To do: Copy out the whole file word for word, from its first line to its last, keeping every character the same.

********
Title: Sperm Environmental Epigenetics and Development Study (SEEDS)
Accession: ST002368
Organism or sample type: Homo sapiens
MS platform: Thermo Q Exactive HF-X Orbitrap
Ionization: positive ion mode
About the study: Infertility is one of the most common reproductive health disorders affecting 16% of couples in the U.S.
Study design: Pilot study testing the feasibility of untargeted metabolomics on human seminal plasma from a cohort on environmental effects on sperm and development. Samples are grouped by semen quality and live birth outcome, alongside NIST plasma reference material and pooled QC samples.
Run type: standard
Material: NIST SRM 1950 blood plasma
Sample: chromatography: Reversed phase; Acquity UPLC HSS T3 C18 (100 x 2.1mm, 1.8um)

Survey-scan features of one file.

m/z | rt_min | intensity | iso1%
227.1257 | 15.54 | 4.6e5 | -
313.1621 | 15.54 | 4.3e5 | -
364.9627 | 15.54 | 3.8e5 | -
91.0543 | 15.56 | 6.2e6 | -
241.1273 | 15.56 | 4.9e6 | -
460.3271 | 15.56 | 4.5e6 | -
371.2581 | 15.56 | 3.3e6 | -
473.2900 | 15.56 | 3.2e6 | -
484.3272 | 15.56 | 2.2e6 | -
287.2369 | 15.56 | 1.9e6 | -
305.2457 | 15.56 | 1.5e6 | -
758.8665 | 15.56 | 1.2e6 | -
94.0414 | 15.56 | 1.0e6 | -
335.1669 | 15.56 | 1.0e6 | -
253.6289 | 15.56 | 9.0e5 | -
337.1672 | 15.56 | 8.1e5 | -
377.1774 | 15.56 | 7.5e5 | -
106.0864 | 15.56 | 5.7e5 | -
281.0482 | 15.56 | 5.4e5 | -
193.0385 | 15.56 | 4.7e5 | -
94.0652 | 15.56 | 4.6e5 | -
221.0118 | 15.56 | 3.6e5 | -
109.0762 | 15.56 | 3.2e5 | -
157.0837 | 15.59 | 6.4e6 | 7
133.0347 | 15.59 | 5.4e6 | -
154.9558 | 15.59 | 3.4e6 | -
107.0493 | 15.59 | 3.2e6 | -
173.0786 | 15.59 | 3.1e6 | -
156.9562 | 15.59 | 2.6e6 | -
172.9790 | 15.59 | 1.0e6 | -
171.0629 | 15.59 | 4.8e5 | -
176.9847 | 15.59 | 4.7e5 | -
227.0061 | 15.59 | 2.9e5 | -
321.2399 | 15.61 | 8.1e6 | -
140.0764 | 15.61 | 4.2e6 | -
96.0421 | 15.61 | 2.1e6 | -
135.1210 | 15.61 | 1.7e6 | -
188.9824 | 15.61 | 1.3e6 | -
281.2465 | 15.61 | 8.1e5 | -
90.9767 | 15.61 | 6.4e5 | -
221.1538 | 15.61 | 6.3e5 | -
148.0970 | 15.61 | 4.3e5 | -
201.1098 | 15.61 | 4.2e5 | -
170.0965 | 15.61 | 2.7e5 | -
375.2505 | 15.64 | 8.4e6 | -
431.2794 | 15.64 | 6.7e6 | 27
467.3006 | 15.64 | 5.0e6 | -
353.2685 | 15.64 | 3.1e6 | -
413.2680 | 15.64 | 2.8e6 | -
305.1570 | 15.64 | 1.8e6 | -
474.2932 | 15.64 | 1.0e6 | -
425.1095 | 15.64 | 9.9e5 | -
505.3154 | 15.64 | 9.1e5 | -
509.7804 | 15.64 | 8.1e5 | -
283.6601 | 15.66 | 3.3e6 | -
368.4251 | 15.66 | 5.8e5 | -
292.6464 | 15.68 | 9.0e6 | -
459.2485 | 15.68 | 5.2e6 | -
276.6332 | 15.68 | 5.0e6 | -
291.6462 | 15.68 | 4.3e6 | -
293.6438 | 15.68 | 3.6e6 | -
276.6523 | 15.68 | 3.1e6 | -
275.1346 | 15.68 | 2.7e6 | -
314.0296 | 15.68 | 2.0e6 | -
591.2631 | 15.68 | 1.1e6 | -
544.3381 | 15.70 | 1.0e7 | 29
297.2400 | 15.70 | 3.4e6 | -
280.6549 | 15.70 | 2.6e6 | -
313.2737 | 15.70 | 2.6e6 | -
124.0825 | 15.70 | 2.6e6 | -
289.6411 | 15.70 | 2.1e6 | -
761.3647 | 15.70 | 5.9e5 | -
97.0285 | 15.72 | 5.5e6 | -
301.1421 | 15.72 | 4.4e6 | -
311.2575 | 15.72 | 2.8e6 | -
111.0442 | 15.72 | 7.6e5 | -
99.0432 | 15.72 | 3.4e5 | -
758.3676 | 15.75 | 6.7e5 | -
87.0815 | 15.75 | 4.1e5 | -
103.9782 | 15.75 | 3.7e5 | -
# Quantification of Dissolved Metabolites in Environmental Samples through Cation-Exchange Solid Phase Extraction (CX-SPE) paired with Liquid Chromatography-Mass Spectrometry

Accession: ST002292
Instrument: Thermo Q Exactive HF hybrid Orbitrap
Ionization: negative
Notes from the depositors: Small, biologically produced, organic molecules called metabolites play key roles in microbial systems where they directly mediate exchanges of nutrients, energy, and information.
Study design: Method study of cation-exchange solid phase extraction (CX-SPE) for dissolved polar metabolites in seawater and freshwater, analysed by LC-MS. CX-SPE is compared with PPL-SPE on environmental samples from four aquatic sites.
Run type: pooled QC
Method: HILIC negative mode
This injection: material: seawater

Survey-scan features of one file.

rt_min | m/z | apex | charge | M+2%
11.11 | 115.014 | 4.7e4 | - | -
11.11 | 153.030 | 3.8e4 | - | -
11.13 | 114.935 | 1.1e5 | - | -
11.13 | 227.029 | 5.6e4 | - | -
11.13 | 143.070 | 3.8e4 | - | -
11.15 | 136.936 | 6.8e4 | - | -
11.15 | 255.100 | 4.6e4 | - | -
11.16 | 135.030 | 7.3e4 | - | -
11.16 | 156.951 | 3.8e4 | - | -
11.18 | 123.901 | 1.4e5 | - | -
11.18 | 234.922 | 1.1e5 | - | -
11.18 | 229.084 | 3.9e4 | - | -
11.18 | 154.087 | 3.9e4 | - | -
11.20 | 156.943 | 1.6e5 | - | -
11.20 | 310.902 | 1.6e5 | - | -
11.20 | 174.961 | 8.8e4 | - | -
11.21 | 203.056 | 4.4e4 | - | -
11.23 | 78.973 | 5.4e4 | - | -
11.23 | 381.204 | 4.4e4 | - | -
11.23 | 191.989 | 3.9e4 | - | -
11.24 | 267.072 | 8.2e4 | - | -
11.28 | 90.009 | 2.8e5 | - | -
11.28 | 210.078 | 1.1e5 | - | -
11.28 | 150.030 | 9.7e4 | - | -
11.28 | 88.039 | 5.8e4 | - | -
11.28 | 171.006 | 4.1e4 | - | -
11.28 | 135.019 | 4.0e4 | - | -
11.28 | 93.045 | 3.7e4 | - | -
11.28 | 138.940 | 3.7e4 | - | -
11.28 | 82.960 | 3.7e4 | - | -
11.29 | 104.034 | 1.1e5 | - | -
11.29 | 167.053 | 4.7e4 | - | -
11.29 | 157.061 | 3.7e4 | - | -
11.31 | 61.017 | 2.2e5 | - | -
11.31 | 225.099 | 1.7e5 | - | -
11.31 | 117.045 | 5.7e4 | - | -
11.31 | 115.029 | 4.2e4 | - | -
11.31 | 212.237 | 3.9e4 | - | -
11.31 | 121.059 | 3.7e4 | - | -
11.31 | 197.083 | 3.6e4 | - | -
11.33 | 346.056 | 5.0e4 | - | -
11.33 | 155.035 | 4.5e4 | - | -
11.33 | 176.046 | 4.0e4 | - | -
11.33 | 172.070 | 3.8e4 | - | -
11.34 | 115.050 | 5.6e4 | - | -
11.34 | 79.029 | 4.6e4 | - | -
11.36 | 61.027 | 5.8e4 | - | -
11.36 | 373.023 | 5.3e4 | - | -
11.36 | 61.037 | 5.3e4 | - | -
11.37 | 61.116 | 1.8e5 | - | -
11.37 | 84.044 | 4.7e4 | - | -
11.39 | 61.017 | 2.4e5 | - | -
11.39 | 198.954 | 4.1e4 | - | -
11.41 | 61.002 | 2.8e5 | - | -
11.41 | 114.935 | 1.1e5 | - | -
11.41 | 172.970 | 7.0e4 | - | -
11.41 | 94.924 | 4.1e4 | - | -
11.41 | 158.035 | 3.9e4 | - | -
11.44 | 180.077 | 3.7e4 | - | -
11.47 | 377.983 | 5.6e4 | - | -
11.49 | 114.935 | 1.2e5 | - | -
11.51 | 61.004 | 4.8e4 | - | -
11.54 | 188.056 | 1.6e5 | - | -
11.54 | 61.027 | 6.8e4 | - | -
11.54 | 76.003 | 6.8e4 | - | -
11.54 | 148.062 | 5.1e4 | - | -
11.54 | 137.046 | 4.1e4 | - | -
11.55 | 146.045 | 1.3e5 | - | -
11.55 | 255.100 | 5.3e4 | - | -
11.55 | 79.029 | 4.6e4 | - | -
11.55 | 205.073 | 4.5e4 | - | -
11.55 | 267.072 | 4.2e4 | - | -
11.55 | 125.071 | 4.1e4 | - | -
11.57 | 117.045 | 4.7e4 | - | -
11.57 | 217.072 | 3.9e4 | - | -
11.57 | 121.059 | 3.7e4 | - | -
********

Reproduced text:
Title: Sperm Environmental Epigenetics and Development Study (SEEDS)
Accession: ST002368
Organism or sample type: Homo sapiens
MS platform: Thermo Q Exactive HF-X Orbitrap
Ionization: positive ion mode
About the study: Infertility is one of the most common reproductive health disorders affecting 16% of couples in the U.S.
Study design: Pilot study testing the feasibility of untargeted metabolomics on human seminal plasma from a cohort on environmental effects on sperm and development. Samples are grouped by semen quality and live birth outcome, alongside NIST plasma reference material and pooled QC samples.
Run type: standard
Material: NIST SRM 1950 blood plasma
Sample: chromatography: Reversed phase; Acquity UPLC HSS T3 C18 (100 x 2.1mm, 1.8um)

Survey-scan features of one file.

m/z | rt_min | intensity | iso1%
227.1257 | 15.54 | 4.6e5 | -
313.1621 | 15.54 | 4.3e5 | -
364.9627 | 15.54 | 3.8e5 | -
91.0543 | 15.56 | 6.2e6 | -
241.1273 | 15.56 | 4.9e6 | -
460.3271 | 15.56 | 4.5e6 | -
371.2581 | 15.56 | 3.3e6 | -
473.2900 | 15.56 | 3.2e6 | -
484.3272 | 15.56 | 2.2e6 | -
287.2369 | 15.56 | 1.9e6 | -
305.2457 | 15.56 | 1.5e6 | -
758.8665 | 15.56 | 1.2e6 | -
94.0414 | 15.56 | 1.0e6 | -
335.1669 | 15.56 | 1.0e6 | -
253.6289 | 15.56 | 9.0e5 | -
337.1672 | 15.56 | 8.1e5 | -
377.1774 | 15.56 | 7.5e5 | -
106.0864 | 15.56 | 5.7e5 | -
281.0482 | 15.56 | 5.4e5 | -
193.0385 | 15.56 | 4.7e5 | -
94.0652 | 15.56 | 4.6e5 | -
221.0118 | 15.56 | 3.6e5 | -
109.0762 | 15.56 | 3.2e5 | -
157.0837 | 15.59 | 6.4e6 | 7
133.0347 | 15.59 | 5.4e6 | -
154.9558 | 15.59 | 3.4e6 | -
107.0493 | 15.59 | 3.2e6 | -
173.0786 | 15.59 | 3.1e6 | -
156.9562 | 15.59 | 2.6e6 | -
172.9790 | 15.59 | 1.0e6 | -
171.0629 | 15.59 | 4.8e5 | -
176.9847 | 15.59 | 4.7e5 | -
227.0061 | 15.59 | 2.9e5 | -
321.2399 | 15.61 | 8.1e6 | -
140.0764 | 15.61 | 4.2e6 | -
96.0421 | 15.61 | 2.1e6 | -
135.1210 | 15.61 | 1.7e6 | -
188.9824 | 15.61 | 1.3e6 | -
281.2465 | 15.61 | 8.1e5 | -
90.9767 | 15.61 | 6.4e5 | -
221.1538 | 15.61 | 6.3e5 | -
148.0970 | 15.61 | 4.3e5 | -
201.1098 | 15.61 | 4.2e5 | -
170.0965 | 15.61 | 2.7e5 | -
375.2505 | 15.64 | 8.4e6 | -
431.2794 | 15.64 | 6.7e6 | 27
467.3006 | 15.64 | 5.0e6 | -
353.2685 | 15.64 | 3.1e6 | -
413.2680 | 15.64 | 2.8e6 | -
305.1570 | 15.64 | 1.8e6 | -
474.2932 | 15.64 | 1.0e6 | -
425.1095 | 15.64 | 9.9e5 | -
505.3154 | 15.64 | 9.1e5 | -
509.7804 | 15.64 | 8.1e5 | -
283.6601 | 15.66 | 3.3e6 | -
368.4251 | 15.66 | 5.8e5 | -
292.6464 | 15.68 | 9.0e6 | -
459.2485 | 15.68 | 5.2e6 | -
276.6332 | 15.68 | 5.0e6 | -
291.6462 | 15.68 | 4.3e6 | -
293.6438 | 15.68 | 3.6e6 | -
276.6523 | 15.68 | 3.1e6 | -
275.1346 | 15.68 | 2.7e6 | -
314.0296 | 15.68 | 2.0e6 | -
591.2631 | 15.68 | 1.1e6 | -
544.3381 | 15.70 | 1.0e7 | 29
297.2400 | 15.70 | 3.4e6 | -
280.6549 | 15.70 | 2.6e6 | -
313.2737 | 15.70 | 2.6e6 | -
124.0825 | 15.70 | 2.6e6 | -
289.6411 | 15.70 | 2.1e6 | -
761.3647 | 15.70 | 5.9e5 | -
97.0285 | 15.72 | 5.5e6 | -
301.1421 | 15.72 | 4.4e6 | -
311.2575 | 15.72 | 2.8e6 | -
111.0442 | 15.72 | 7.6e5 | -
99.0432 | 15.72 | 3.4e5 | -
758.3676 | 15.75 | 6.7e5 | -
87.0815 | 15.75 | 4.1e5 | -
103.9782 | 15.75 | 3.7e5 | -
# Quantification of Dissolved Metabolites in Environmental Samples through Cation-Exchange Solid Phase Extraction (CX-SPE) paired with Liquid Chromatography-Mass Spectrometry

Accession: ST002292
Instrument: Thermo Q Exactive HF hybrid Orbitrap
Ionization: negative
Notes from the depositors: Small, biologically produced, organic molecules called metabolites play key roles in microbial systems where they directly mediate exchanges of nutrients, energy, and information.
Study design: Method study of cation-exchange solid phase extraction (CX-SPE) for dissolved polar metabolites in seawater and freshwater, analysed by LC-MS. CX-SPE is compared with PPL-SPE on environmental samples from four aquatic sites.
Run type: pooled QC
Method: HILIC negative mode
This injection: material: seawater

Survey-scan features of one file.

rt_min | m/z | apex | charge | M+2%
11.11 | 115.014 | 4.7e4 | - | -
11.11 | 153.030 | 3.8e4 | - | -
11.13 | 114.935 | 1.1e5 | - | -
11.13 | 227.029 | 5.6e4 | - | -
11.13 | 143.070 | 3.8e4 | - | -
11.15 | 136.936 | 6.8e4 | - | -
11.15 | 255.100 | 4.6e4 | - | -
11.16 | 135.030 | 7.3e4 | - | -
11.16 | 156.951 | 3.8e4 | - | -
11.18 | 123.901 | 1.4e5 | - | -
11.18 | 234.922 | 1.1e5 | - | -
11.18 | 229.084 | 3.9e4 | - | -
11.18 | 154.087 | 3.9e4 | - | -
11.20 | 156.943 | 1.6e5 | - | -
11.20 | 310.902 | 1.6e5 | - | -
11.20 | 174.961 | 8.8e4 | - | -
11.21 | 203.056 | 4.4e4 | - | -
11.23 | 78.973 | 5.4e4 | - | -
11.23 | 381.204 | 4.4e4 | - | -
11.23 | 191.989 | 3.9e4 | - | -
11.24 | 267.072 | 8.2e4 | - | -
11.28 | 90.009 | 2.8e5 | - | -
11.28 | 210.078 | 1.1e5 | - | -
11.28 | 150.030 | 9.7e4 | - | -
11.28 | 88.039 | 5.8e4 | - | -
11.28 | 171.006 | 4.1e4 | - | -
11.28 | 135.019 | 4.0e4 | - | -
11.28 | 93.045 | 3.7e4 | - | -
11.28 | 138.940 | 3.7e4 | - | -
11.28 | 82.960 | 3.7e4 | - | -
11.29 | 104.034 | 1.1e5 | - | -
11.29 | 167.053 | 4.7e4 | - | -
11.29 | 157.061 | 3.7e4 | - | -
11.31 | 61.017 | 2.2e5 | - | -
11.31 | 225.099 | 1.7e5 | - | -
11.31 | 117.045 | 5.7e4 | - | -
11.31 | 115.029 | 4.2e4 | - | -
11.31 | 212.237 | 3.9e4 | - | -
11.31 | 121.059 | 3.7e4 | - | -
11.31 | 197.083 | 3.6e4 | - | -
11.33 | 346.056 | 5.0e4 | - | -
11.33 | 155.035 | 4.5e4 | - | -
11.33 | 176.046 | 4.0e4 | - | -
11.33 | 172.070 | 3.8e4 | - | -
11.34 | 115.050 | 5.6e4 | - | -
11.34 | 79.029 | 4.6e4 | - | -
11.36 | 61.027 | 5.8e4 | - | -
11.36 | 373.023 | 5.3e4 | - | -
11.36 | 61.037 | 5.3e4 | - | -
11.37 | 61.116 | 1.8e5 | - | -
11.37 | 84.044 | 4.7e4 | - | -
11.39 | 61.017 | 2.4e5 | - | -
11.39 | 198.954 | 4.1e4 | - | -
11.41 | 61.002 | 2.8e5 | - | -
11.41 | 114.935 | 1.1e5 | - | -
11.41 | 172.970 | 7.0e4 | - | -
11.41 | 94.924 | 4.1e4 | - | -
11.41 | 158.035 | 3.9e4 | - | -
11.44 | 180.077 | 3.7e4 | - | -
11.47 | 377.983 | 5.6e4 | - | -
11.49 | 114.935 | 1.2e5 | - | -
11.51 | 61.004 | 4.8e4 | - | -
11.54 | 188.056 | 1.6e5 | - | -
11.54 | 61.027 | 6.8e4 | - | -
11.54 | 76.003 | 6.8e4 | - | -
11.54 | 148.062 | 5.1e4 | - | -
11.54 | 137.046 | 4.1e4 | - | -
11.55 | 146.045 | 1.3e5 | - | -
11.55 | 255.100 | 5.3e4 | - | -
11.55 | 79.029 | 4.6e4 | - | -
11.55 | 205.073 | 4.5e4 | - | -
11.55 | 267.072 | 4.2e4 | - | -
11.55 | 125.071 | 4.1e4 | - | -
11.57 | 117.045 | 4.7e4 | - | -
11.57 | 217.072 | 3.9e4 | - | -
11.57 | 121.059 | 3.7e4 | - | -